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Fitness and fellowship combine for better health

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ATLANTA, Aug. 9, 2013 /PRNewswire/ -- MS -- As a minister in East Harlem, Joan Williams-Jarrell is always looking for new ways to bring people together. She also wanted to be more physically active but had a hard time getting to the gym. So when she found a program that brings church members together to walk for fitness, it was a match made in heaven.

(Photo: http://photos.prnewswire.com/prnh/20130809/NY61463)

Through the New York City Department of Health's "Walkers for Wellness" program, Joan and a group of congregants meet three times a week. They walk and talk along a 1.5-mile route through Harlem or Central Park.

"It allows us to have fellowship and be physically active at the same time," said Joan.

She and her congregants also learn how to eat better through the program. Cooking demonstrations, for example, have taught them how to use herbs for flavor instead of salt. They also have learned to control portion sizes and avoid sugary drinks.

Joan's group is among the more than 12,000 people in 119 faith organizations that have taken part in "Walkers for Wellness." The program is just one of several aimed at making healthy living easier across the country and is supported by the Centers for Disease Control and Prevention (CDC).

New York City also has worked to make the 800,000 meals served daily in its public schools more nutritious.  In addition, the city has launched a salt-awareness campaign educating consumers to compare labels and buy foods with less sodium. The effort has increased access to fresh fruits and vegetables in 46 grocery stores located in places where healthy foods were once scarce.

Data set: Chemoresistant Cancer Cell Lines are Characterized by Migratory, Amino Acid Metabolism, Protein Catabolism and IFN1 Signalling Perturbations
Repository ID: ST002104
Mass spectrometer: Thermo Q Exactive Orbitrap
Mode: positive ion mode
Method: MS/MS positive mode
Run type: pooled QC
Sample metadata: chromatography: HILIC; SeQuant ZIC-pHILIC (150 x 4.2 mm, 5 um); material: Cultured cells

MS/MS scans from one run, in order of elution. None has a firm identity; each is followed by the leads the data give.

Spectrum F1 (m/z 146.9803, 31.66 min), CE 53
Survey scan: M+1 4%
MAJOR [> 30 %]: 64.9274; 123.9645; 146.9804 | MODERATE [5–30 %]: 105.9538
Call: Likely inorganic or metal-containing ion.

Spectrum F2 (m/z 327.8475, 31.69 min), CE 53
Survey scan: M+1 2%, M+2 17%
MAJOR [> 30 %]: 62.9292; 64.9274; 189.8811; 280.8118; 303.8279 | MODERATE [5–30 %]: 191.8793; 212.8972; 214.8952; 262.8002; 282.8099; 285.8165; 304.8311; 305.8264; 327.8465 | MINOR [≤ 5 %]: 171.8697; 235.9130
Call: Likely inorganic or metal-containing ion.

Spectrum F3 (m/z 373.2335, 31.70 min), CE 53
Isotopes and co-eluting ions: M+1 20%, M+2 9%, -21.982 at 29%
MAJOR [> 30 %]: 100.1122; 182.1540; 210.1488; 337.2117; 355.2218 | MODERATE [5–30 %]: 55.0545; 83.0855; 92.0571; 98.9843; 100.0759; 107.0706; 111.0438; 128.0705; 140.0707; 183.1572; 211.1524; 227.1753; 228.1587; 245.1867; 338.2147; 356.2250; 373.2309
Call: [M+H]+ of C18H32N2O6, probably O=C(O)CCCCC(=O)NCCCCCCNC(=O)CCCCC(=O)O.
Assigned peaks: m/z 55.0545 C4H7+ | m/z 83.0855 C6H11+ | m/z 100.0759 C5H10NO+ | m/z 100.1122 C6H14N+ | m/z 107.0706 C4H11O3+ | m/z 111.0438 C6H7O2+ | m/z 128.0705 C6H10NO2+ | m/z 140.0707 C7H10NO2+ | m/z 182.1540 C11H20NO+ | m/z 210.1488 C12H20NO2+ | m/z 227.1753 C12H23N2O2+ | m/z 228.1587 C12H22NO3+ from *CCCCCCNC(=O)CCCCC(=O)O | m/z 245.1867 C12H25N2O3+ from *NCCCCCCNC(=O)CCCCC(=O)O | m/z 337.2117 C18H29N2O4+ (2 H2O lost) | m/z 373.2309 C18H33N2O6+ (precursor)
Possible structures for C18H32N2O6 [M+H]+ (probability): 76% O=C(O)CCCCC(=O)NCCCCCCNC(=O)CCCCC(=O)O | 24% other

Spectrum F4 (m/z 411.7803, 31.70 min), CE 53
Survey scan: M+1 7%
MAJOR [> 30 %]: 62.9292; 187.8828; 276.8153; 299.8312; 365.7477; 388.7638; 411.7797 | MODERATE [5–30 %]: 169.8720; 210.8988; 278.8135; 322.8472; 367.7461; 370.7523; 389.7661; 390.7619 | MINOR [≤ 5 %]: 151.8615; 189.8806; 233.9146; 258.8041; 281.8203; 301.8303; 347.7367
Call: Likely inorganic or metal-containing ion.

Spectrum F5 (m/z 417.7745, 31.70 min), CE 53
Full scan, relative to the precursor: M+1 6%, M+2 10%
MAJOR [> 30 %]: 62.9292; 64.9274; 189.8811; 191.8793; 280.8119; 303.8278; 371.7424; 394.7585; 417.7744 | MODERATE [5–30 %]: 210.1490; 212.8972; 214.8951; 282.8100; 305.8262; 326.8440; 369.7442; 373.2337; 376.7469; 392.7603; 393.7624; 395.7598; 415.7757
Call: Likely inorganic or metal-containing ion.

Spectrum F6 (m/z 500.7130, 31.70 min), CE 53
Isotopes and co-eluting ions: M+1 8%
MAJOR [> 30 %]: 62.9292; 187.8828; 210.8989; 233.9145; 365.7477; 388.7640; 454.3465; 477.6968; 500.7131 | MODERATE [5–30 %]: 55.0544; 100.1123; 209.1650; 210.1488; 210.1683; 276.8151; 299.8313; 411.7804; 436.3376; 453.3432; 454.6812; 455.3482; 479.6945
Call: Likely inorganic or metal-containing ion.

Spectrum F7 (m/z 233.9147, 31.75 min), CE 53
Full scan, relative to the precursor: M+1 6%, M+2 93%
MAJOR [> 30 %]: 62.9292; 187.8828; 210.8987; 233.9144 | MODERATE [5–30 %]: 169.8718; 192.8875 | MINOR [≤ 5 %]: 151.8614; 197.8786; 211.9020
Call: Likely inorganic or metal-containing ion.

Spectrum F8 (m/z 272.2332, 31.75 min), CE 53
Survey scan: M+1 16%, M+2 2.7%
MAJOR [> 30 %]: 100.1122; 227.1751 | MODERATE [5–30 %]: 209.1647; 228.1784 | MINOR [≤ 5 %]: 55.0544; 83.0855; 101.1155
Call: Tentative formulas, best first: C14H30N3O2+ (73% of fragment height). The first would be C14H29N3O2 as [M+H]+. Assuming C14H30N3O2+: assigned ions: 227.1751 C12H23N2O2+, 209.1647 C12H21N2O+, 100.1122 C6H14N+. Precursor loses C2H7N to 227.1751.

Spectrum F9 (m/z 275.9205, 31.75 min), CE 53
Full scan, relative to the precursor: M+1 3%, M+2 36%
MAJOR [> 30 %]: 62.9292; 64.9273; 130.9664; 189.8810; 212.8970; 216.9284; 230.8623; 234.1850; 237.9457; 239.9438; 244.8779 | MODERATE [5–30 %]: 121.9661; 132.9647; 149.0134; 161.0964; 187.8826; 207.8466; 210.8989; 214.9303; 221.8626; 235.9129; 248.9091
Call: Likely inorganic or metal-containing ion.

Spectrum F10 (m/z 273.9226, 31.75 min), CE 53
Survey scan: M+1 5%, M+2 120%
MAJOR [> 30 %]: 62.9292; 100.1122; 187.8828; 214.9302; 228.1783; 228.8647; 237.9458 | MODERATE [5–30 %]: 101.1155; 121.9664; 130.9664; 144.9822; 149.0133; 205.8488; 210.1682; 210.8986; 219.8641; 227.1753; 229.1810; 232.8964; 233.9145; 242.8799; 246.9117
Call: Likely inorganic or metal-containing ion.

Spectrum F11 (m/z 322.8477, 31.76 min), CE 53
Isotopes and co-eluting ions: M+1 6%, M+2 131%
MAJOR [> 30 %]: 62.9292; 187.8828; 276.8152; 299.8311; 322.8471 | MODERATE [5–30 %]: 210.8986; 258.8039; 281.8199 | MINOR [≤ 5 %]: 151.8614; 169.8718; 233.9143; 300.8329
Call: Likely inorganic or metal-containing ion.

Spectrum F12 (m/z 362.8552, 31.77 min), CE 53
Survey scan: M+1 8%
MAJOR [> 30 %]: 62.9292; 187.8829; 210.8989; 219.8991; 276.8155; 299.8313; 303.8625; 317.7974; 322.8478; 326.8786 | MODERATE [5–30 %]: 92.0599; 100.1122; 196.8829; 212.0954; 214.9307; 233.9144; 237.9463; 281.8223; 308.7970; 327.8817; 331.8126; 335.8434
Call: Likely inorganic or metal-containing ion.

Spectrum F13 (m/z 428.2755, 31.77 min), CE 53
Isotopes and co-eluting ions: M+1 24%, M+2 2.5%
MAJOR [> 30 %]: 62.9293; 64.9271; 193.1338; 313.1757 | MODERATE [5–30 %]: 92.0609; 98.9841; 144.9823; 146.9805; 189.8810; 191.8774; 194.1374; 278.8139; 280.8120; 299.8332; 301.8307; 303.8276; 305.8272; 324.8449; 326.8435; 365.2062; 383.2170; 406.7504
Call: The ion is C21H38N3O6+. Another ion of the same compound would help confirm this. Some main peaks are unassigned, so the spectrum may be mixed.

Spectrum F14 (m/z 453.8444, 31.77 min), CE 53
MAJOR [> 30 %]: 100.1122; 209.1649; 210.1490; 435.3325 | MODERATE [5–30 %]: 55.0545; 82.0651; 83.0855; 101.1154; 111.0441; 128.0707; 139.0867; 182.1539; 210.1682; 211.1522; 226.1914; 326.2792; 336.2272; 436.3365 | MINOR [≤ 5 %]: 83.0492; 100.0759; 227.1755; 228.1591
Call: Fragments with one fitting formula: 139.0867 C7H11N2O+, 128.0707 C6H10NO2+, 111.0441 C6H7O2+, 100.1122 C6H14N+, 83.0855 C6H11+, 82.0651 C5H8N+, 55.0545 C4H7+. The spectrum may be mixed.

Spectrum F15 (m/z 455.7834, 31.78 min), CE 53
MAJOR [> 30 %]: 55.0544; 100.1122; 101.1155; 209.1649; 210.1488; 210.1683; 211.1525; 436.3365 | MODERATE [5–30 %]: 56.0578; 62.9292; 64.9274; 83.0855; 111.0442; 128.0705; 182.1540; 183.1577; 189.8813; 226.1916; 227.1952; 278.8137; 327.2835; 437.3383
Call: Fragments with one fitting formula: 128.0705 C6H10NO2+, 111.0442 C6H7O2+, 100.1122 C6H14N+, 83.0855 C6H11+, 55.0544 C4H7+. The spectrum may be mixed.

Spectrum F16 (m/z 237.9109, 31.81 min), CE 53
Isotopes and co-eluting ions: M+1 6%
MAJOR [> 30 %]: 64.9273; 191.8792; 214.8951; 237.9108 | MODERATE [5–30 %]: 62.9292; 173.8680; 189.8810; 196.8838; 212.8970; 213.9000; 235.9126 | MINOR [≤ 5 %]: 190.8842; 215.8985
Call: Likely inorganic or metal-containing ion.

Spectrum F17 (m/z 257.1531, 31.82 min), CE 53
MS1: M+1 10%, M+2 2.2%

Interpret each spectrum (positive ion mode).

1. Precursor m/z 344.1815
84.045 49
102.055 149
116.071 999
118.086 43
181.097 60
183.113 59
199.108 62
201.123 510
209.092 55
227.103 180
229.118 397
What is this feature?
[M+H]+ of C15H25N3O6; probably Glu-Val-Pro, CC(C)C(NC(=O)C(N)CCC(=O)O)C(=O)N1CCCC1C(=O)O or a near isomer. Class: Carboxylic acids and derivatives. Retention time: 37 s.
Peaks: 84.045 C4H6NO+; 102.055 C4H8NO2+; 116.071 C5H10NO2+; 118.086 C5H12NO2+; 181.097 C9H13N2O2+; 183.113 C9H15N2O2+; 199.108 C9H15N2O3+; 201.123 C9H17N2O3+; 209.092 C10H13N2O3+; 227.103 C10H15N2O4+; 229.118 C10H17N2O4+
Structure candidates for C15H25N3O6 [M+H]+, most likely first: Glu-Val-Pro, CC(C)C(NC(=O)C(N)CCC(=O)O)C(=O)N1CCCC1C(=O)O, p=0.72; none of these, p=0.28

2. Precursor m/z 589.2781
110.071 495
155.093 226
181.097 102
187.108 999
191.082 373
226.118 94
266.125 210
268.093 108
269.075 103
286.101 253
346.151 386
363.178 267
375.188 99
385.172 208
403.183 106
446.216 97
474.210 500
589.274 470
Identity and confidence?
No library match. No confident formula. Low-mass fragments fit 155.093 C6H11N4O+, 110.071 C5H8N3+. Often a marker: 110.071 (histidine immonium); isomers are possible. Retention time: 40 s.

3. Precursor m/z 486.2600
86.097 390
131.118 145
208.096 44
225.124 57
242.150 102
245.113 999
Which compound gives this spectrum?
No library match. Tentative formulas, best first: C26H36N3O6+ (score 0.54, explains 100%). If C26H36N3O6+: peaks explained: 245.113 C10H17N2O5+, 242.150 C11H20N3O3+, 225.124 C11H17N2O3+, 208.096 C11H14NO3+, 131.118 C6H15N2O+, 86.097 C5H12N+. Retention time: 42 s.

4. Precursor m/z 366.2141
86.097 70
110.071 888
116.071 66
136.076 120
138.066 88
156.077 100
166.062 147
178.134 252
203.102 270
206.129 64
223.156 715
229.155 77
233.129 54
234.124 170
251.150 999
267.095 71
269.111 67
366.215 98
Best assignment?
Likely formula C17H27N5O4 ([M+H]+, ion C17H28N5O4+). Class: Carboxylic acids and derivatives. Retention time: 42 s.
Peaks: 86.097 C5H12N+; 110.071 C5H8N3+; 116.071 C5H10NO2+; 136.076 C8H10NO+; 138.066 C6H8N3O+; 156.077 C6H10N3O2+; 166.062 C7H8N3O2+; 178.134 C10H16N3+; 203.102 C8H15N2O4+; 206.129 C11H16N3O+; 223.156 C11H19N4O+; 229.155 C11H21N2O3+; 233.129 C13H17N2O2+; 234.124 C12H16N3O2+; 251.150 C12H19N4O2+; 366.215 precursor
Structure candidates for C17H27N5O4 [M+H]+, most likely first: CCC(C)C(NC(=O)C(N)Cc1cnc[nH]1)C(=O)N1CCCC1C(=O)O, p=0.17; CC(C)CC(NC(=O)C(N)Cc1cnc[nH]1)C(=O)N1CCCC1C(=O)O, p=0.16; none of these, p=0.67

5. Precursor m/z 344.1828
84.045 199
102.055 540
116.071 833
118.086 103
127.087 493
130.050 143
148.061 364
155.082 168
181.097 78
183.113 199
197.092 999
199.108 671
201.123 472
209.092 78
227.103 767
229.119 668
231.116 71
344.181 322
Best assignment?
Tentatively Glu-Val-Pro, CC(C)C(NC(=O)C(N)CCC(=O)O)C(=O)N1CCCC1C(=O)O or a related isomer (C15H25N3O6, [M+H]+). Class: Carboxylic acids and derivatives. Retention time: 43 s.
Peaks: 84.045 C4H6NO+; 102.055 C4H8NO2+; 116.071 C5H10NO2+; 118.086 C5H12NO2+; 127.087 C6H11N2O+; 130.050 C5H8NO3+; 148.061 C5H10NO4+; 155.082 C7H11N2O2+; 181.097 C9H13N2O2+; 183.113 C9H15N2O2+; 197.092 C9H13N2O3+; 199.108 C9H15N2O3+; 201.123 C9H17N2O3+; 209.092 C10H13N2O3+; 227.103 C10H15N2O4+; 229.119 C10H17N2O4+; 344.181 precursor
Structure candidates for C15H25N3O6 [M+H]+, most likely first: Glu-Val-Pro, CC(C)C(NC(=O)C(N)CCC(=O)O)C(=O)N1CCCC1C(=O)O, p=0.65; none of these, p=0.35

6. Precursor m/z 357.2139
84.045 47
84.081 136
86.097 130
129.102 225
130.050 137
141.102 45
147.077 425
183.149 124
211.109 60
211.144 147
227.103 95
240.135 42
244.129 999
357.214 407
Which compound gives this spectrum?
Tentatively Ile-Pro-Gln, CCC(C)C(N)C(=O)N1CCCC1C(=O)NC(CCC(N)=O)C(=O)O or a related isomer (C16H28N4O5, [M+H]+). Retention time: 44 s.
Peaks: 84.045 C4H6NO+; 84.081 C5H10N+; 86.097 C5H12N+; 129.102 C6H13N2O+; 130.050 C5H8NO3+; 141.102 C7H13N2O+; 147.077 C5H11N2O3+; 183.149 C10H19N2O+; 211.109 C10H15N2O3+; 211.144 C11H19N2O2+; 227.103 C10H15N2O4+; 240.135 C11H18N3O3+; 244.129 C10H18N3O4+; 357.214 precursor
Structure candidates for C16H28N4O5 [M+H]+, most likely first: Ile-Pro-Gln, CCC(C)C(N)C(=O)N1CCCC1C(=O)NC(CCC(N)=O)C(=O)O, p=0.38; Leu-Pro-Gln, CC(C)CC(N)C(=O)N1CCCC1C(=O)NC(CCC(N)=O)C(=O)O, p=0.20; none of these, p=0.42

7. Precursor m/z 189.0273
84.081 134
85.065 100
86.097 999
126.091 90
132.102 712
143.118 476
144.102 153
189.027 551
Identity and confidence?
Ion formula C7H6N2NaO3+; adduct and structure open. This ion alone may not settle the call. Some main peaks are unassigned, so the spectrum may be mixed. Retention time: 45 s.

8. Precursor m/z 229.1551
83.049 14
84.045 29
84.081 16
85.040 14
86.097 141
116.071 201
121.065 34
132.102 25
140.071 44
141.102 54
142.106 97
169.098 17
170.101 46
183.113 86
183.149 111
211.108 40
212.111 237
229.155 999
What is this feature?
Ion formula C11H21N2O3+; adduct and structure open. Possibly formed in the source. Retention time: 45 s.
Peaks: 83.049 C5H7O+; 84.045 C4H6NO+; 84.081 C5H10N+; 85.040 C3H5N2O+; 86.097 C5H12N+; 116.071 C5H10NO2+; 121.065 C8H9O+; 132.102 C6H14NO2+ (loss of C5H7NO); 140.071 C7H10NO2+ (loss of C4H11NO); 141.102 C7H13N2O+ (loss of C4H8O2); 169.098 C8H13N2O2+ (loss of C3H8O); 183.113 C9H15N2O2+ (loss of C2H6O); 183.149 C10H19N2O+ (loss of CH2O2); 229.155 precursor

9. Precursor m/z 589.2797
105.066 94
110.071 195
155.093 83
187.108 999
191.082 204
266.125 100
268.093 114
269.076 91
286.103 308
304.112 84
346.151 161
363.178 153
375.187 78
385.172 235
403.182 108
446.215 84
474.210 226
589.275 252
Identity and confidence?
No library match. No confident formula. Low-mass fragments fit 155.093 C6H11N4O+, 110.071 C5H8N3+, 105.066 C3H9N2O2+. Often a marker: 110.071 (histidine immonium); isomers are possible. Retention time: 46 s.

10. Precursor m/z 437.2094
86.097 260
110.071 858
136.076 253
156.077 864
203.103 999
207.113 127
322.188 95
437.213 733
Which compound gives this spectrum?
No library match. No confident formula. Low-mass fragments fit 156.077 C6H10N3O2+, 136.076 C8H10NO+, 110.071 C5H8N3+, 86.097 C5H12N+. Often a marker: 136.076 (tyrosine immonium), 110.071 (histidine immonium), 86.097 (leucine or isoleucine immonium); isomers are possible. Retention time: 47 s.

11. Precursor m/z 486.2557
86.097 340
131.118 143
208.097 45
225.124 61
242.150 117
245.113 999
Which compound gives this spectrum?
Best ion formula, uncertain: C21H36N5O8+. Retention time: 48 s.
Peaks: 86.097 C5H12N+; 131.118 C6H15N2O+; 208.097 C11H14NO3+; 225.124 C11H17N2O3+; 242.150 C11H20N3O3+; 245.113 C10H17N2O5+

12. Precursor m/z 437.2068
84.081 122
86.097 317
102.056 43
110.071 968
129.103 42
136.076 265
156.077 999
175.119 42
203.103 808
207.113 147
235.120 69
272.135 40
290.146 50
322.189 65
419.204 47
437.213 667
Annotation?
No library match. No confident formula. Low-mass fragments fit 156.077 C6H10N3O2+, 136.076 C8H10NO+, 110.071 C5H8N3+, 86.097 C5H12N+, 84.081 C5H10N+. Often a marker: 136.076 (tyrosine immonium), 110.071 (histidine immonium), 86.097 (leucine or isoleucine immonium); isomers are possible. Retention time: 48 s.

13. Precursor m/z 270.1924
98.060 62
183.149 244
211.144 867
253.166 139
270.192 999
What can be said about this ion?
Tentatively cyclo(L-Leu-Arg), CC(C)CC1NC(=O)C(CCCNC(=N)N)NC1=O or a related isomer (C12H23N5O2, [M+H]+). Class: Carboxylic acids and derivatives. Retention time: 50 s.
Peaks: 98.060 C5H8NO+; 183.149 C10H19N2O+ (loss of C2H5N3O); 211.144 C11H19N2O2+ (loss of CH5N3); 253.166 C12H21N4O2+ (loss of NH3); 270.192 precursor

"Physical activity and eating well are essential to health. But in many communities, that can be a challenge," said Leonard Jack, Jr., PhD, MSc, director of CDC's Division of Community Health. "Programs like 'Walkers for Wellness' bring communities together to overcome hurdles and make healthier living easier for all Americans."

For Joan, the "Walkers for Wellness" program has made a big difference in her health and well-being and that of her congregation. She has lost 15 pounds, her high blood pressure is not as high, and her doctor may even take her off blood pressure medication. The best results are that, "I feel better, sleep better, and have more energy," said Joan.

To learn more about ways to get involved in making healthy living easier in your community, visit www.MakingHealthEasier.org.

SOURCE Centers for Disease Control and Prevention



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